In many cases the decision to enter a nursing home is made under extremely difficult conditions. When signing admission contracts patients and their families are often in a state of extreme vulnerability, where their decision-making ability is not optimal. In these high-stress situations, patients often do not consider the consequences of the terms to which they are agreeing.
In many cases, nursing home admission documents contain mandatory arbitration clauses. At a time when all that matters is obtaining the required care, patients don‘t realize that they are giving up their right to file a personal injury lawsuit against the nursing home if that nursing home commits negligence or abuse.
The New Mexico Court of Appeals recently issued a ruling recognizing the unequal bargaining power of patients seeking admission to a nursing home. In Strausberg v. Laurel Healthcare Providers, the Court of Appeals held that nursing homes that sought to enforce arbitration agreements had the burden of proving that the arbitration agreement is not unconscionable.
The underlying suit in Strausberg alleged negligence on the part of a nursing home for care the Plaintiff received after back surgery. While under the nursing home‘s care, the Plaintiff claims that she developed ulcers and an infection that could have been prevented had she been given the proper care. The district court, however, dismissed Plaintiff‘s complaint and granted the nursing home‘s motion to compel arbitration because the Plaintiff had signed an arbitration agreement as a condition to being admitted into the nursing home for rehabilitative care.
The New Mexico Court of Appeals reversed the decision to dismiss the case and compel arbitration, finding that the district court made an error in placing the burden of proving that the arbitration agreement was unenforceable on the Plaintiff. The Court stated that the burden was on the nursing home to show that the arbitration clause was not unconscionable.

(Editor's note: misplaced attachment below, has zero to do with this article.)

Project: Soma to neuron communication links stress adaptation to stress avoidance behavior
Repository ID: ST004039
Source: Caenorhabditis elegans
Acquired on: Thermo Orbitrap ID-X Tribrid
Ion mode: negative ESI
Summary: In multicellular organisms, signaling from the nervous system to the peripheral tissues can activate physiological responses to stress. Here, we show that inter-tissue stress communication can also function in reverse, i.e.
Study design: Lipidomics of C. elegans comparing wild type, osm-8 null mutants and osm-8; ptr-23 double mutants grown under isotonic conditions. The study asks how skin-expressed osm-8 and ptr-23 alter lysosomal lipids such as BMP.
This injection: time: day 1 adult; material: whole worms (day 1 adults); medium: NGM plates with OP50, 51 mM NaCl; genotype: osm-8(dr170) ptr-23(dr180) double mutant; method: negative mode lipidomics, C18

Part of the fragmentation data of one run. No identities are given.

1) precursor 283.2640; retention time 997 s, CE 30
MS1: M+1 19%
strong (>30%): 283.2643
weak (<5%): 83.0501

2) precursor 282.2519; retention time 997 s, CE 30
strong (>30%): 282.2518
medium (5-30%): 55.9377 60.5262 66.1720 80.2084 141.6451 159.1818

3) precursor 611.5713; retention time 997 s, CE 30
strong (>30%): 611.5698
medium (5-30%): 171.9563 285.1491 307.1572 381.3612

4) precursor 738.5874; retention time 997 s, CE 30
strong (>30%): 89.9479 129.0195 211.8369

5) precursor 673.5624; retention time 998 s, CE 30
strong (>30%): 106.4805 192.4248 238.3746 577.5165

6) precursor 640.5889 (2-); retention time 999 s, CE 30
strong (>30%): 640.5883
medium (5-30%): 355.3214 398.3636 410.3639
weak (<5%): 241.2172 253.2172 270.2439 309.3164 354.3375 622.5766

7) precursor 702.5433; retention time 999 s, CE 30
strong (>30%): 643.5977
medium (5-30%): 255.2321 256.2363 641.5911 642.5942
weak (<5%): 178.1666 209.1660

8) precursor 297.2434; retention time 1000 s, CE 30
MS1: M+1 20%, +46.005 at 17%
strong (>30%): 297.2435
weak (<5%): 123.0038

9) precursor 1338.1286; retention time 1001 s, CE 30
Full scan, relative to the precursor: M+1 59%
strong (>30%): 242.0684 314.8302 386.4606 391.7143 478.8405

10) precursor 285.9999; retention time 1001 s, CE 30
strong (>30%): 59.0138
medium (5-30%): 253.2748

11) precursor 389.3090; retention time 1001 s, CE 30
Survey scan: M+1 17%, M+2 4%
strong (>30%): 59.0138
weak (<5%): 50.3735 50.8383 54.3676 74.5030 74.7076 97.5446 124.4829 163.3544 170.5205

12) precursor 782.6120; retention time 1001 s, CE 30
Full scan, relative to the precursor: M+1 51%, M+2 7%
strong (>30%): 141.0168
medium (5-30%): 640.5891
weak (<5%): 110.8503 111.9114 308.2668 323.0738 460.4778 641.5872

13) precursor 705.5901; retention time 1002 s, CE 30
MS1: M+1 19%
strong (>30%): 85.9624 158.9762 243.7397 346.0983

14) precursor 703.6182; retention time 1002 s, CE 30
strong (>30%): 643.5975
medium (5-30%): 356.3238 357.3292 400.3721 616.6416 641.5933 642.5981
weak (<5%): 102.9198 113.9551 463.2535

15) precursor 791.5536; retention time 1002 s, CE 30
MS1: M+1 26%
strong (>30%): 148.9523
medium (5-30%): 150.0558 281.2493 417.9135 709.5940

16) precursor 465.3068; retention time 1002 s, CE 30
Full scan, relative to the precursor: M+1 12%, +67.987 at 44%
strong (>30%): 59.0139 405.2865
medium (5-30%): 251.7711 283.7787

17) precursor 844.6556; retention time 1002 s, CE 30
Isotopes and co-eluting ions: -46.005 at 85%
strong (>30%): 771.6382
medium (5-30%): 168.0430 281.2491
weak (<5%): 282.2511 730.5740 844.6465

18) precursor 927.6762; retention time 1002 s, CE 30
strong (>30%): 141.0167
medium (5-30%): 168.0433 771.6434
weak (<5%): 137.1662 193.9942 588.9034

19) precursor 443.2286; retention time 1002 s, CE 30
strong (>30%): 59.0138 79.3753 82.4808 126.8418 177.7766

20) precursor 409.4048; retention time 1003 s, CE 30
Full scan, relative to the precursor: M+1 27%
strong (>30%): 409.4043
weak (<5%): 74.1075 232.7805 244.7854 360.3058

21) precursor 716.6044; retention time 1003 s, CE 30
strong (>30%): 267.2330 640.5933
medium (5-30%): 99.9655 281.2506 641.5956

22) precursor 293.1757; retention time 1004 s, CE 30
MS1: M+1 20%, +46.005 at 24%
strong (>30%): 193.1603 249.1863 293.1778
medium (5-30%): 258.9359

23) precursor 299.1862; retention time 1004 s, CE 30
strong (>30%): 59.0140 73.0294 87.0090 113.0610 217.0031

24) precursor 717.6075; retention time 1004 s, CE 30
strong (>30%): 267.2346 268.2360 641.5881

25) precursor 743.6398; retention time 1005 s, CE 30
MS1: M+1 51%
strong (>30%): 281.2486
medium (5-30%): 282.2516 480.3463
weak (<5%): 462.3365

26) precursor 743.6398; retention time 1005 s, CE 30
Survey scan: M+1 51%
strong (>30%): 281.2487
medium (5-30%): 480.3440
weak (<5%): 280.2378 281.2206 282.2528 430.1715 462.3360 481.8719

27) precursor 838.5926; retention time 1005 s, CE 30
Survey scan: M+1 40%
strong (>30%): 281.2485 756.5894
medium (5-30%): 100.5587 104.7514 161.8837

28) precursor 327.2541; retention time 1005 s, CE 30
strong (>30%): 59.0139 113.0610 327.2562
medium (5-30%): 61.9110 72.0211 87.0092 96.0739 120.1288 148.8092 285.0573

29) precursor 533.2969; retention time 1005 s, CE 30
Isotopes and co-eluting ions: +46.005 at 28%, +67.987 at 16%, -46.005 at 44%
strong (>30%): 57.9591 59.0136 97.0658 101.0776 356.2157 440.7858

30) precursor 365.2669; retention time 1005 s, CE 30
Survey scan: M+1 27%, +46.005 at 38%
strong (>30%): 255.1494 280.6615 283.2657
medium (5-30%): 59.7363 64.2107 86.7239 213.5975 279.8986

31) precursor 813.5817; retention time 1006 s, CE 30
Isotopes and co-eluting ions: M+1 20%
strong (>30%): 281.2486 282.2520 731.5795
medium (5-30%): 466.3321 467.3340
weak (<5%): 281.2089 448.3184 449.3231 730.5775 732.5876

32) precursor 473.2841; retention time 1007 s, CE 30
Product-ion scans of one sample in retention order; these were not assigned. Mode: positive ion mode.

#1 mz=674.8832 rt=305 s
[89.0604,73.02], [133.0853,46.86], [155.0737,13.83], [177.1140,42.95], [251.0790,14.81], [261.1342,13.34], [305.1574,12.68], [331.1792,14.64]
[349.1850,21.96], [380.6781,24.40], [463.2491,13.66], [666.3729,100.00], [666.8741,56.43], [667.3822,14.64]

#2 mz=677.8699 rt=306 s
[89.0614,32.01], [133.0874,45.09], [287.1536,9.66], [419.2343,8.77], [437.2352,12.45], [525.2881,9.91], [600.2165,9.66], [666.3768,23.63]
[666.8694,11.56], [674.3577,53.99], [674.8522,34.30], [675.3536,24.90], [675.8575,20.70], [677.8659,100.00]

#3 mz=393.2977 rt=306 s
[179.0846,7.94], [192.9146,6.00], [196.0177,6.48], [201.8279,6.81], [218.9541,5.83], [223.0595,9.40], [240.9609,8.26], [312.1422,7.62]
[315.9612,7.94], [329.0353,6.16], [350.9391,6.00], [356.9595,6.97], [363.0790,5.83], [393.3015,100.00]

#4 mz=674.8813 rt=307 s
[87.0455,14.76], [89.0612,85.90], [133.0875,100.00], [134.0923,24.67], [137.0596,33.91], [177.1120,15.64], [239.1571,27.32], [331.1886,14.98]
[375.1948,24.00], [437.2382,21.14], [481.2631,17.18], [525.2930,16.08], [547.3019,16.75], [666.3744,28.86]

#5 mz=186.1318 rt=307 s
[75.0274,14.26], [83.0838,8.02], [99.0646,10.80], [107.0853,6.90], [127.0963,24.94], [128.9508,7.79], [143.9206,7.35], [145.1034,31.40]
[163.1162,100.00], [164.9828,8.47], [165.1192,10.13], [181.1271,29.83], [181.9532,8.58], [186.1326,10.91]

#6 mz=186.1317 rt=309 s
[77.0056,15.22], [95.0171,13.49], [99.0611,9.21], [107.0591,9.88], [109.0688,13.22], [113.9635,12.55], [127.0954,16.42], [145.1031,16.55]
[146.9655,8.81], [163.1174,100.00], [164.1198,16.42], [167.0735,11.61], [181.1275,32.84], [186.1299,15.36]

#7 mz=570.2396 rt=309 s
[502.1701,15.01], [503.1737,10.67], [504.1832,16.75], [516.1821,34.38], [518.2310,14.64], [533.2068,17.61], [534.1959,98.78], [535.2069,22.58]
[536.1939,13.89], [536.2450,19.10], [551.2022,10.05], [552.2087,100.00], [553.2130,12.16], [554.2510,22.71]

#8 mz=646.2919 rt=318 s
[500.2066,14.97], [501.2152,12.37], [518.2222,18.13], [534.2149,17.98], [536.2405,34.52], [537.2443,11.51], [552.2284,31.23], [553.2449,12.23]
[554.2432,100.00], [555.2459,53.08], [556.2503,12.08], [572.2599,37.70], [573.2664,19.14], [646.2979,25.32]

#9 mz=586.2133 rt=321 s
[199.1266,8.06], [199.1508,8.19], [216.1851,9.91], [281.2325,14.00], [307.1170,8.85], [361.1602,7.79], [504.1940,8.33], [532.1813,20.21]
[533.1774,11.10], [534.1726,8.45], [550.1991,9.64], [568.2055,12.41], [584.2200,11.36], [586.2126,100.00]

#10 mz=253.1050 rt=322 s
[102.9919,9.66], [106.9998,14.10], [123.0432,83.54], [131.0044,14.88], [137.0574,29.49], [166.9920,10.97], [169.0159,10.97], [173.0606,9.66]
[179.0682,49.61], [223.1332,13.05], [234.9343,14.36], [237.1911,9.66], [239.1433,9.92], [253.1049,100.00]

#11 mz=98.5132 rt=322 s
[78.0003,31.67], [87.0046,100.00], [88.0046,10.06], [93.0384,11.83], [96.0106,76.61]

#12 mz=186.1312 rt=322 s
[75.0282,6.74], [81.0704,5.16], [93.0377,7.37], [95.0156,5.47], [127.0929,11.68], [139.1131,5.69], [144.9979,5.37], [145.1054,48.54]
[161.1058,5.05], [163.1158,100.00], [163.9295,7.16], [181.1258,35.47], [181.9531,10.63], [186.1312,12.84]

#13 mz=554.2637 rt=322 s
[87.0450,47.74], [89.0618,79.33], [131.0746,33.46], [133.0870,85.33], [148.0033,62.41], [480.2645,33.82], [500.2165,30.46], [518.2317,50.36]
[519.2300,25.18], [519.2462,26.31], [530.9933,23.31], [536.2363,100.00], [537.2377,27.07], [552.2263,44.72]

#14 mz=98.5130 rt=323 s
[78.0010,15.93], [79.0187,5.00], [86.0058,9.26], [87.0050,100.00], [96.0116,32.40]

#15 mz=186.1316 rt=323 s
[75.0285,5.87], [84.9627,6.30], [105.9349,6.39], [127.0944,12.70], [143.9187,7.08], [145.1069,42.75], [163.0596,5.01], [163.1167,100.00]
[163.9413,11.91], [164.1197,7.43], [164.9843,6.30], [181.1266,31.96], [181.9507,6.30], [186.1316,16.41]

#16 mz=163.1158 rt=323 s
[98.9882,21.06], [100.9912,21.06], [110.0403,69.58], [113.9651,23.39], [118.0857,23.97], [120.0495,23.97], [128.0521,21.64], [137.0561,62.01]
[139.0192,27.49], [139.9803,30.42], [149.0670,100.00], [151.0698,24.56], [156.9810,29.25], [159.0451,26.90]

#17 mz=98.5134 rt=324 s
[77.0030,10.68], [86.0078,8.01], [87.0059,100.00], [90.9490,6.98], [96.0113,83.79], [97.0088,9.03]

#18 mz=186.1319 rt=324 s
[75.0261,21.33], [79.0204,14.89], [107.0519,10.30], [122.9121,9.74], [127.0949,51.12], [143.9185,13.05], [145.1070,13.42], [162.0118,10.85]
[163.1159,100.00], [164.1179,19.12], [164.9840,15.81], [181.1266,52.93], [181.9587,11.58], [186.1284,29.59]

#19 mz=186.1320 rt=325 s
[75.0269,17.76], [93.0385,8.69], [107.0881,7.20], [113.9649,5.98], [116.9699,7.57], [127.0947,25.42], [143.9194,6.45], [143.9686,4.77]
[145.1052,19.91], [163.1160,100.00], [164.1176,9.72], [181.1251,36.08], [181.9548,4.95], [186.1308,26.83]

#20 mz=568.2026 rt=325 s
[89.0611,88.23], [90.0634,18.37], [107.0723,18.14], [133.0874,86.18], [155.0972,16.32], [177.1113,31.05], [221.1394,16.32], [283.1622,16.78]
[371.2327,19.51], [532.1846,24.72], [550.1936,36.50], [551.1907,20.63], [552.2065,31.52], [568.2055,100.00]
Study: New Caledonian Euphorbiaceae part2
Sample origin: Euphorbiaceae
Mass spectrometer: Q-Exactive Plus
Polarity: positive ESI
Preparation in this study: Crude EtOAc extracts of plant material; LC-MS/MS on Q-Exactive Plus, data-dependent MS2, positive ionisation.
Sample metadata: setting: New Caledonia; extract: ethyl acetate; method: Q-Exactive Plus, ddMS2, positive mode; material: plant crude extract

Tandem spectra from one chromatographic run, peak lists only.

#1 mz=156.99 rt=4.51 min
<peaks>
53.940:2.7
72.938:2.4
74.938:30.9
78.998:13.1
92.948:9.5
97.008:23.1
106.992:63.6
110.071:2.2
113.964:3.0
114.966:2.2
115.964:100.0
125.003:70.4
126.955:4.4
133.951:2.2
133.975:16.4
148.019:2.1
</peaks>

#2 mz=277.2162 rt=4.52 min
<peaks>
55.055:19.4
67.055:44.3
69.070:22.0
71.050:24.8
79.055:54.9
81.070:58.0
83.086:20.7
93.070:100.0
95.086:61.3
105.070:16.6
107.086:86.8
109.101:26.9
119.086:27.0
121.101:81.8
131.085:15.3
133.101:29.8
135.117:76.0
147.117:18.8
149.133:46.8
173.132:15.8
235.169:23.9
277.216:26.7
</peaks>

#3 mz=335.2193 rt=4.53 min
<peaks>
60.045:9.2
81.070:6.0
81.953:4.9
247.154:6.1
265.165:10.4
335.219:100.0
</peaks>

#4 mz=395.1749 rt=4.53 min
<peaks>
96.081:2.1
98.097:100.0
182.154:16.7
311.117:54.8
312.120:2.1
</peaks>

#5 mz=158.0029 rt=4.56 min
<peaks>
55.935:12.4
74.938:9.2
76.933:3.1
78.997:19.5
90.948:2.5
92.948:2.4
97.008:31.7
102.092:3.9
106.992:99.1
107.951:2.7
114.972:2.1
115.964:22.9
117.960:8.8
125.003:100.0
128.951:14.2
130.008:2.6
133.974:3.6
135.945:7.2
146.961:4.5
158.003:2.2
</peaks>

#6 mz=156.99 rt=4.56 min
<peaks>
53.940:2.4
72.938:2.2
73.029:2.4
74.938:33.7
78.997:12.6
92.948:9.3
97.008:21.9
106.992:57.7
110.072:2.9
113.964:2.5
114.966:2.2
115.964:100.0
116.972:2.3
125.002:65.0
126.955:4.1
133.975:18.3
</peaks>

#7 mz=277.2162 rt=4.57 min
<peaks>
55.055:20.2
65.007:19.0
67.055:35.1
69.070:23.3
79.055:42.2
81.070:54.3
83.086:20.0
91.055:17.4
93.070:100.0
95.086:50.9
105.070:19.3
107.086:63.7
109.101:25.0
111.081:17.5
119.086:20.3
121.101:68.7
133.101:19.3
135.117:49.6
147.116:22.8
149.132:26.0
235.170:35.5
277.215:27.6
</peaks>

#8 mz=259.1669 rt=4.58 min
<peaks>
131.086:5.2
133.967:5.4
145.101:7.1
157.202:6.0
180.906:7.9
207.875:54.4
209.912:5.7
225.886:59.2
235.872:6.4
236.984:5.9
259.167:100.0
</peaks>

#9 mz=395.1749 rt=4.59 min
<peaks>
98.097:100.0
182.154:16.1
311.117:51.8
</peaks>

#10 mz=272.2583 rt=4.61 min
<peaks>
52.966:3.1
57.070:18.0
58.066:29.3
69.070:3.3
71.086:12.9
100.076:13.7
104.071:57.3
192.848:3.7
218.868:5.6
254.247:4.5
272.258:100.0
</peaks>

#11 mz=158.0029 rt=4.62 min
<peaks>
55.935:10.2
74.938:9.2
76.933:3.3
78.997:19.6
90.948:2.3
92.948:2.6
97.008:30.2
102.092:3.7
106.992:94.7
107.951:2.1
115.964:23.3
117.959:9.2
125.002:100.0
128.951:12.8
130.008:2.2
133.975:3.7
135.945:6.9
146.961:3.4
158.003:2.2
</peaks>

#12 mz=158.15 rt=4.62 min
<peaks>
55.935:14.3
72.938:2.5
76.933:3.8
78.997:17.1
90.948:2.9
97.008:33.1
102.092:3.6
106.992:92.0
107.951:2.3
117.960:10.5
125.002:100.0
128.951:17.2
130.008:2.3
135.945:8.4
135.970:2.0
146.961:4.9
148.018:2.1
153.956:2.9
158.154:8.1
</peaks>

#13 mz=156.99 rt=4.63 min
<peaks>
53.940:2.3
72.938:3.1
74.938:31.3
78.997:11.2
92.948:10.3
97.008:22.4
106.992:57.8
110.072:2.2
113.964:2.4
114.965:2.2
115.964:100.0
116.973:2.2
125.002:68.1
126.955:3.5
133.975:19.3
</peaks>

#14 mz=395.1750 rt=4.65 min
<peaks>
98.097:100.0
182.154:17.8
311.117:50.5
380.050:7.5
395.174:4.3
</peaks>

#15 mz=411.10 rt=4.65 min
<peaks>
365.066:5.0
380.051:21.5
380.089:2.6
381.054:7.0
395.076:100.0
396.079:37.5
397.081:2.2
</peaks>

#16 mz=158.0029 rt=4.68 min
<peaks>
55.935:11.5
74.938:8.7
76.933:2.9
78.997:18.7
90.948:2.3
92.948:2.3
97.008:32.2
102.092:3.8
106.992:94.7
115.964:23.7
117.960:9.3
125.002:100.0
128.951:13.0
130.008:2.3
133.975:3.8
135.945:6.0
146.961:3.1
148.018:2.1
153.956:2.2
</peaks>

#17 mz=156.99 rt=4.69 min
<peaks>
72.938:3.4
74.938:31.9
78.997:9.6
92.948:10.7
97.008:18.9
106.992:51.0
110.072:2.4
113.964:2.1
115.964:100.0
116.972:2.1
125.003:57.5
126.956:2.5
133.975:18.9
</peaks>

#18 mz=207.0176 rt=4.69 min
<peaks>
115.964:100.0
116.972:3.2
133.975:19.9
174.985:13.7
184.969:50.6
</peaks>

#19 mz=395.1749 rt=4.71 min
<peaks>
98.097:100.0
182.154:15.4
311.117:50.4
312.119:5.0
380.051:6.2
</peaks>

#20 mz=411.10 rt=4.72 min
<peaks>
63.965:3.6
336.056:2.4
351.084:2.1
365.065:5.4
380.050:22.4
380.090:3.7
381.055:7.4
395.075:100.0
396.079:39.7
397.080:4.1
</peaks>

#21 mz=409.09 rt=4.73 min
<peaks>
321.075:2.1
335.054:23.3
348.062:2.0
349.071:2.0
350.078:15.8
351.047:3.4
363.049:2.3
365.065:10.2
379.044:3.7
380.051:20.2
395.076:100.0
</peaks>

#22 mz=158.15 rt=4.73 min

The Court began by stating that even though arbitration agreements are recognized under federal and New Mexico law, an arbitration agreement may be unenforceable if it is substantively or procedurally unconscionable. An agreement is substantively unconscionable when its terms unreasonably benefit one of the parties over the other(s). An agreement where there is extremely unequal bargaining power between the parties and one party has no real choice is procedurally unconscionable.
In most commercial transaction cases the party challenging the validity of an arbitration agreement must prove that the agreement is unconscionable. However, the Court in Strausberg indicated that in a case involving nursing homes seeking to enforce arbitration agreements that are a condition for admission, the nursing home, and not the patient, must prove that the agreement is enforceable.
The Court differentiated the case before it from regular commercial transactions because the people seeking care in a nursing home are in a state of critical necessity and are vulnerable to being taken advantage of. For this reason, a person may sign an arbitration agreement when trying to gain admission into a nursing home that they would never have signed had they not been in a high-stress situation.
Even though this recent decision may seem like good news to patients and their families, it is important to take notice that most nursing home arbitration agreements in New Mexico are found to be enforceable. Keeping this in mind, when faced with the need to seek admission to a nursing home, patients and family members are strongly urged not sign arbitration agreements.